Grand Mound, WA - The ProSlide Tornado at Great Wolf Lodge water park is more than just a thrilling water slide that takes riders on a 45° drop through a winding tunnel at a heart-stopping 20 miles per hour. This 60’-diameter funnel-shaped structure becomes a “billboard advertisement” to thousands of motorists who see it aglow in changing colors every night as they drive along a part of US-5 Pacific Coast Highway in western Washington State.
Chase patterns, rainbow effects and brilliant washes in every color under the moon, in this case, making the Tornado a landmark roadside attraction. The slide has become one of Great Wolf Lodge’s most effective forms of advertising, a beacon that draws customers and curiosity seekers alike.
Lighting up the water slide was an intuitive marketing move for Great Wolf’s management, according to John Machnik, who installed and programmed the LED fixtures used for the Tornado. “Basically you have a five-story billboard sitting there. You have this huge ride that you’ve spent a lot of money on, so rather than having no one see it at night, for a relatively small amount more you can turn it into an amazing attraction.”
Machnik did just that, enhancing the slide with 80 RGB LED flood lights, controlled by a 1024 PC-based DMX software and a multi-channel architectural recorder/playback system. The floodlight used is a high-output color-changing fixture, powered by 216 x 10mm LEDs (red, green and blue). Being rated IP65, it can withstand the inevitable “splashing” that occurs on a water ride. It also features variable-speed strobing and 0-100% electronic dimming, and comes with its own internal power supply.
Machnik used 32 LEDs to light the exterior cap section of the Tornado. An additional 32 units were beamed down into the interior of the slide, while the remaining 16 units illuminate the back of the funnel. They were clamped directly onto the slide’s metal support frame, with the units being spaced at just under 6’ apart.
According to Machnik, the key to producing the Tornado’s high-impact traffic-stopping effects was to use a large number of lights and to install them directly on the slide, rather than lighting the structure from the exterior. “I know of one water slide that’s illuminated with six big bright lights on the ground,” Machnik said. “That can give you good flash, but it doesn’t produce the same kind of cool-looking effect as what we did, which was to actually light the structure itself, rather than just shining lights up at it.”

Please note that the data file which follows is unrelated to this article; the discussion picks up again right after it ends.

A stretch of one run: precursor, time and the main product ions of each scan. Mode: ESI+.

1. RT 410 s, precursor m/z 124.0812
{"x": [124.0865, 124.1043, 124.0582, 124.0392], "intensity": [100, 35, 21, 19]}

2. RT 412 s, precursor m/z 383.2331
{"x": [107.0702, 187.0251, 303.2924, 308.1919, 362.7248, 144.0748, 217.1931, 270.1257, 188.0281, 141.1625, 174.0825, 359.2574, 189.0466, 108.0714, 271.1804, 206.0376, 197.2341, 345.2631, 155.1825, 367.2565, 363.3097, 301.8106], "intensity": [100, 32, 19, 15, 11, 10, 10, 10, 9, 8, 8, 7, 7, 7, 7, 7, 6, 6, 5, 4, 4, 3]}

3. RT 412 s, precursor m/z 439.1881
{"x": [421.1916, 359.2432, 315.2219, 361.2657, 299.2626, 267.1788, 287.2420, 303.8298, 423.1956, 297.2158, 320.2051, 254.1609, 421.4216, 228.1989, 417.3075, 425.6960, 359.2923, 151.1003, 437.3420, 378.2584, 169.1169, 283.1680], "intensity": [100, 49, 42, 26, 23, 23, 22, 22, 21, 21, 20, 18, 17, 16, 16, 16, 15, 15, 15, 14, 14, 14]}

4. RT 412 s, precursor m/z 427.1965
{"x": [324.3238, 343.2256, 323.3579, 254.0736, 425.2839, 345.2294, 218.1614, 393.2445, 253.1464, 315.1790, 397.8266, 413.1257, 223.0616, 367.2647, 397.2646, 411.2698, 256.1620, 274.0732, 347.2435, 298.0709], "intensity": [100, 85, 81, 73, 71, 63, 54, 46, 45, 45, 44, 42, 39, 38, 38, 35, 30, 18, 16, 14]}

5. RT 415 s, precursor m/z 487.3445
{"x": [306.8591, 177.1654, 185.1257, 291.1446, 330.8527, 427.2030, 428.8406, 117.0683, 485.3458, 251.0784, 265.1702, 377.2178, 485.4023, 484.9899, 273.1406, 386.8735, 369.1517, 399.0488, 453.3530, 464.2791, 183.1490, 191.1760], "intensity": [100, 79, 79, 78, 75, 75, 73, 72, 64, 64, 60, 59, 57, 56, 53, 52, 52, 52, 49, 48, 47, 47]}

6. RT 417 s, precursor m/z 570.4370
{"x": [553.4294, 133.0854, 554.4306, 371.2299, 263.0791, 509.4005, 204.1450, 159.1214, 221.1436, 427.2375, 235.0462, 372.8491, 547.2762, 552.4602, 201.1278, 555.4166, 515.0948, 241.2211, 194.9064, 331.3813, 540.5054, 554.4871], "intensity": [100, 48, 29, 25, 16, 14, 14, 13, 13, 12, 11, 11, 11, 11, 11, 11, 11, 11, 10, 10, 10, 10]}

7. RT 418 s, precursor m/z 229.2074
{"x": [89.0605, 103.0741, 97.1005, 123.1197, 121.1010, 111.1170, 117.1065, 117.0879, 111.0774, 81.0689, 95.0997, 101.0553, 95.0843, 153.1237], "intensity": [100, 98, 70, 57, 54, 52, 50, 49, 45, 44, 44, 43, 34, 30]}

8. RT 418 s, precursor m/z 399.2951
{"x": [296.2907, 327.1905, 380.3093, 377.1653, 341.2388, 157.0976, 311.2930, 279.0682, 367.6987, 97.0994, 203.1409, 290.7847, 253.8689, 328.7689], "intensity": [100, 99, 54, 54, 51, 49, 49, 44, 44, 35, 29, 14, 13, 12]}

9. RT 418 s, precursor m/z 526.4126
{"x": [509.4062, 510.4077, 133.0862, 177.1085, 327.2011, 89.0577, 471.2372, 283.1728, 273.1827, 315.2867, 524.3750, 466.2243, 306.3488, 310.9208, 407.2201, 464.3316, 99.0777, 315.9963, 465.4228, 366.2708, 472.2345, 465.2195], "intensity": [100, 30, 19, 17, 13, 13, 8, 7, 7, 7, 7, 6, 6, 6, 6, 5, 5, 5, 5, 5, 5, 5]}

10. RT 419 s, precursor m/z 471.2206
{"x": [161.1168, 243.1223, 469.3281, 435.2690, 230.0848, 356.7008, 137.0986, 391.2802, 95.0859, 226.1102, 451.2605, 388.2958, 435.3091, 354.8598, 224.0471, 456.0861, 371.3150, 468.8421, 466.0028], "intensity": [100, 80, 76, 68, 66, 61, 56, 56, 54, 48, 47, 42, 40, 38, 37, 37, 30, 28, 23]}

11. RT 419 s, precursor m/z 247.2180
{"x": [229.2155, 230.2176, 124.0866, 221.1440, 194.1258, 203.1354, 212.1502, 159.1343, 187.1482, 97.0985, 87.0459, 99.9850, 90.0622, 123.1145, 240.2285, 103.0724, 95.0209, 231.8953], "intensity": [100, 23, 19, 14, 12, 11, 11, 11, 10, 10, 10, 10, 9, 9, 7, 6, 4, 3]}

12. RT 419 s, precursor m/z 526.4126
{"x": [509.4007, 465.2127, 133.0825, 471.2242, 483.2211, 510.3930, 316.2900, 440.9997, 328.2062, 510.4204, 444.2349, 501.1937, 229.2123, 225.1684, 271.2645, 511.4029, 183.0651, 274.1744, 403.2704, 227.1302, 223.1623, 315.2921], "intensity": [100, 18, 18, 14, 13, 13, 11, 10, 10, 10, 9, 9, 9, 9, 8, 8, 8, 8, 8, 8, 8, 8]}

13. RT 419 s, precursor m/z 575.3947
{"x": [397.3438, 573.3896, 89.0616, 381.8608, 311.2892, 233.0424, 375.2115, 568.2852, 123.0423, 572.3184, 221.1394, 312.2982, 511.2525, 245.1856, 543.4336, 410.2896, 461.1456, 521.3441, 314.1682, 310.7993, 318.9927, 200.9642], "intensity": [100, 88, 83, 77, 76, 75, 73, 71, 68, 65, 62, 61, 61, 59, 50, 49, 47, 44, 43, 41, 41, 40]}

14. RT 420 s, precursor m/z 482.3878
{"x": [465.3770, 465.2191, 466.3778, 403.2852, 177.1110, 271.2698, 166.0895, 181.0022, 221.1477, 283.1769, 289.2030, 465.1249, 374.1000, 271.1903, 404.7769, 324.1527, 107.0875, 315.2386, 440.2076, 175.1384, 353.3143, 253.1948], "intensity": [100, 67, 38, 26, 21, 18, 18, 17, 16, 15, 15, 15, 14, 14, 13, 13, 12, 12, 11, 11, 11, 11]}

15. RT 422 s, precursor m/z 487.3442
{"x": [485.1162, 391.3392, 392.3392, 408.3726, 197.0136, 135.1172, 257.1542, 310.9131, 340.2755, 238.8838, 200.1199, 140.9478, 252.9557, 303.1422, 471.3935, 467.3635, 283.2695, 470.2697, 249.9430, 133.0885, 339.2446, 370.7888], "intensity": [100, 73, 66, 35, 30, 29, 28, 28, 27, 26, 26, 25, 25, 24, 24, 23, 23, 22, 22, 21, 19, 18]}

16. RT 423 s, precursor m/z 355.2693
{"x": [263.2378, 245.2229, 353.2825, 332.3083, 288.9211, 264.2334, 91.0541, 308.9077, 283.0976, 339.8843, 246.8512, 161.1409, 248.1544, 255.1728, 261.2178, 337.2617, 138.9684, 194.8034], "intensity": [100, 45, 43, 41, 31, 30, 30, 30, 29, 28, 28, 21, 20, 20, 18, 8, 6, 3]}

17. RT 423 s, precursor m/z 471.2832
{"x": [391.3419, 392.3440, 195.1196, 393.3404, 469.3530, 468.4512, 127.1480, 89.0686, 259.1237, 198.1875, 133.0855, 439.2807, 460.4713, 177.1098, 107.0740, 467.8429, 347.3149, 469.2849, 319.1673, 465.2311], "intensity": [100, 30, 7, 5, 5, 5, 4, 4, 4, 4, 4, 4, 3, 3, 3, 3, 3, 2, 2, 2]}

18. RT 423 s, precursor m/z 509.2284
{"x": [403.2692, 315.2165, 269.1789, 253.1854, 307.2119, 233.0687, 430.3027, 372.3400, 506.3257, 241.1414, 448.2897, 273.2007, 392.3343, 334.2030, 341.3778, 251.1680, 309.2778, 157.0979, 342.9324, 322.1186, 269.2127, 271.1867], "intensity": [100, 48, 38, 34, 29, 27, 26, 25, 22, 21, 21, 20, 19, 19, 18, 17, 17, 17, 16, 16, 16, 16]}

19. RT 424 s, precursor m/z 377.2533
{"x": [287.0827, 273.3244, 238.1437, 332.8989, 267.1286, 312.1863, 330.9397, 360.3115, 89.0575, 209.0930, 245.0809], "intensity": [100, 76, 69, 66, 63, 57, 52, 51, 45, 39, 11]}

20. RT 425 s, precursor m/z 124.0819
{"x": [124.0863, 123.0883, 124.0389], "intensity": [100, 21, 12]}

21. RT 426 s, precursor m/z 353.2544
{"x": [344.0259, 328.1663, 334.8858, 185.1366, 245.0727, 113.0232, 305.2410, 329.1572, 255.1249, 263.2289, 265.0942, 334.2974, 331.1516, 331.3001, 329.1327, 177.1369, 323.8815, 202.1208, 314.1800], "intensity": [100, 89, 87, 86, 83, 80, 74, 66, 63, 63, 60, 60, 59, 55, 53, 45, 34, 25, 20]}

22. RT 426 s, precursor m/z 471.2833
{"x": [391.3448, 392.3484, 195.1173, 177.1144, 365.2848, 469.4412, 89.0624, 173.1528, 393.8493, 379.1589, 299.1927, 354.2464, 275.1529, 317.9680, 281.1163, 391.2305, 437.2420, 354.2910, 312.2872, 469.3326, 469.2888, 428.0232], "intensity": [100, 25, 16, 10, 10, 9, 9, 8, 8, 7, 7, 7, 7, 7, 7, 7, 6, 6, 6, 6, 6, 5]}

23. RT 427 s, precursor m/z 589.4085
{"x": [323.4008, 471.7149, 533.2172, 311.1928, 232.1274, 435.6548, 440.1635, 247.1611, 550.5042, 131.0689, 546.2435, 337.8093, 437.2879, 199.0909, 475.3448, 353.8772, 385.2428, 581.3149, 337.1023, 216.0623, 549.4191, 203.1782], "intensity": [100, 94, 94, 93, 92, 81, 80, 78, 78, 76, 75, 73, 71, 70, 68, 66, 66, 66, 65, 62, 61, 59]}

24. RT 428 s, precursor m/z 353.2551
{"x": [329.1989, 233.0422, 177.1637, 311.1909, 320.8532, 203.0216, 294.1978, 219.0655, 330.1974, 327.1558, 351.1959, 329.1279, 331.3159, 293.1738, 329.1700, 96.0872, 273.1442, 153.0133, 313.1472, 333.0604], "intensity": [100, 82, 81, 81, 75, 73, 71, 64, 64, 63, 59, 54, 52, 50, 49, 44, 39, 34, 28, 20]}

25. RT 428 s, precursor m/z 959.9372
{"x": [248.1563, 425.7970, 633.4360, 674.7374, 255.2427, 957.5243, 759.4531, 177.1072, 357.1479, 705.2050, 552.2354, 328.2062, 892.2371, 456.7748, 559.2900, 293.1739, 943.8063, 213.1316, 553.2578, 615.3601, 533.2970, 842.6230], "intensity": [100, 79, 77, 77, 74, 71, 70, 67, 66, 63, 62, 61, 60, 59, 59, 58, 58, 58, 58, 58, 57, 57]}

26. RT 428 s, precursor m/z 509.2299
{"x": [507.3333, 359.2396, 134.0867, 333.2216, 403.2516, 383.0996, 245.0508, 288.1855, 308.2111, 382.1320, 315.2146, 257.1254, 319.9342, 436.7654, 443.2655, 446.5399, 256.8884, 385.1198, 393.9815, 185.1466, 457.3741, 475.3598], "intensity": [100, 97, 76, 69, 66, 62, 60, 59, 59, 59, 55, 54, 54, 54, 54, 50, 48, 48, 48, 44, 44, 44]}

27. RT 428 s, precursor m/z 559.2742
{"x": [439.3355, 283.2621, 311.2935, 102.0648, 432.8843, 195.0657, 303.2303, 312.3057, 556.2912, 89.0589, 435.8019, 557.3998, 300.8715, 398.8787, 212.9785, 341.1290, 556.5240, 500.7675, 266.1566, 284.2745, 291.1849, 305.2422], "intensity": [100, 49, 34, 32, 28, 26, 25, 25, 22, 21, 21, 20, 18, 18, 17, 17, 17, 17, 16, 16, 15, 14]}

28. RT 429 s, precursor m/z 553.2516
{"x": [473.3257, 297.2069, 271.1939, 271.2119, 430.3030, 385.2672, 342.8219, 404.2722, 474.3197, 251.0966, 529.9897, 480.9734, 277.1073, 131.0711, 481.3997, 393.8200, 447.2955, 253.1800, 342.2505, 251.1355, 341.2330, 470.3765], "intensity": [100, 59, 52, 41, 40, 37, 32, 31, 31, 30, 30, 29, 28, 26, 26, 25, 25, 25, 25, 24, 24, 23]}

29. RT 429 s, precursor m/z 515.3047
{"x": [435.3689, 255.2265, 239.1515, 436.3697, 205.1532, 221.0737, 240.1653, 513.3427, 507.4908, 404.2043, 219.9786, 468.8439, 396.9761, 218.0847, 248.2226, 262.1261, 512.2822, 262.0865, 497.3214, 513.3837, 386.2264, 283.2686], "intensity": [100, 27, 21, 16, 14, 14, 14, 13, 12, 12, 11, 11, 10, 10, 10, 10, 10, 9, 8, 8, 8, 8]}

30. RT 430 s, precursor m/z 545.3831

“Another advantage of using more lights was that you get much greater resolution than you would with just a few big fixtures. This allowed us to create all these really cool patterns, which is something you couldn’t do with six big lights.” explained Machnik, who also did the programming for the Tornado as well as for two previous water slides. Describing the effects he created, he said, “Chases always work well on water slides. More definition, higher contrast light shows work very well. You want to give a sense of movement.”
The narrow 40° beam angle used was ideal for this application, he added. “We’re essentially using floodlights as wall washers, where we don’t want to waste a lot of LED light. So the narrow beam angle worked to our advantage.”
Other reasons the floodlights were chosen were their affordable price and durability. The LEDs used are of a “very robust fixture,” said Machnik, that stands up well to the challenges of a very humid and chlorinated environment. The LED-powered unit’s low maintenance requirements and energy efficiency are other big advantages in a water park setting.
The playback/recorder, which is used by Great Wolf employees to operate the Tornado’s lights, has also proven perfect for the park’s needs. Typically, Machnik pointed out, the maintenance people at a water park are “‘pool and pump guys’ who aren’t necessarily familiar with lighting, so the systems must be designed to be as easy to operate as possible.” Basically, he said, staffers just turn the AR-32 on and the programs will run automatically. But the AR-32 also gives them the added option of being able to light the Tornado thematically. “During holidays, for example, they can go in and easily change to Christmas or Valentines Day colors – or even school colors for a big football game.”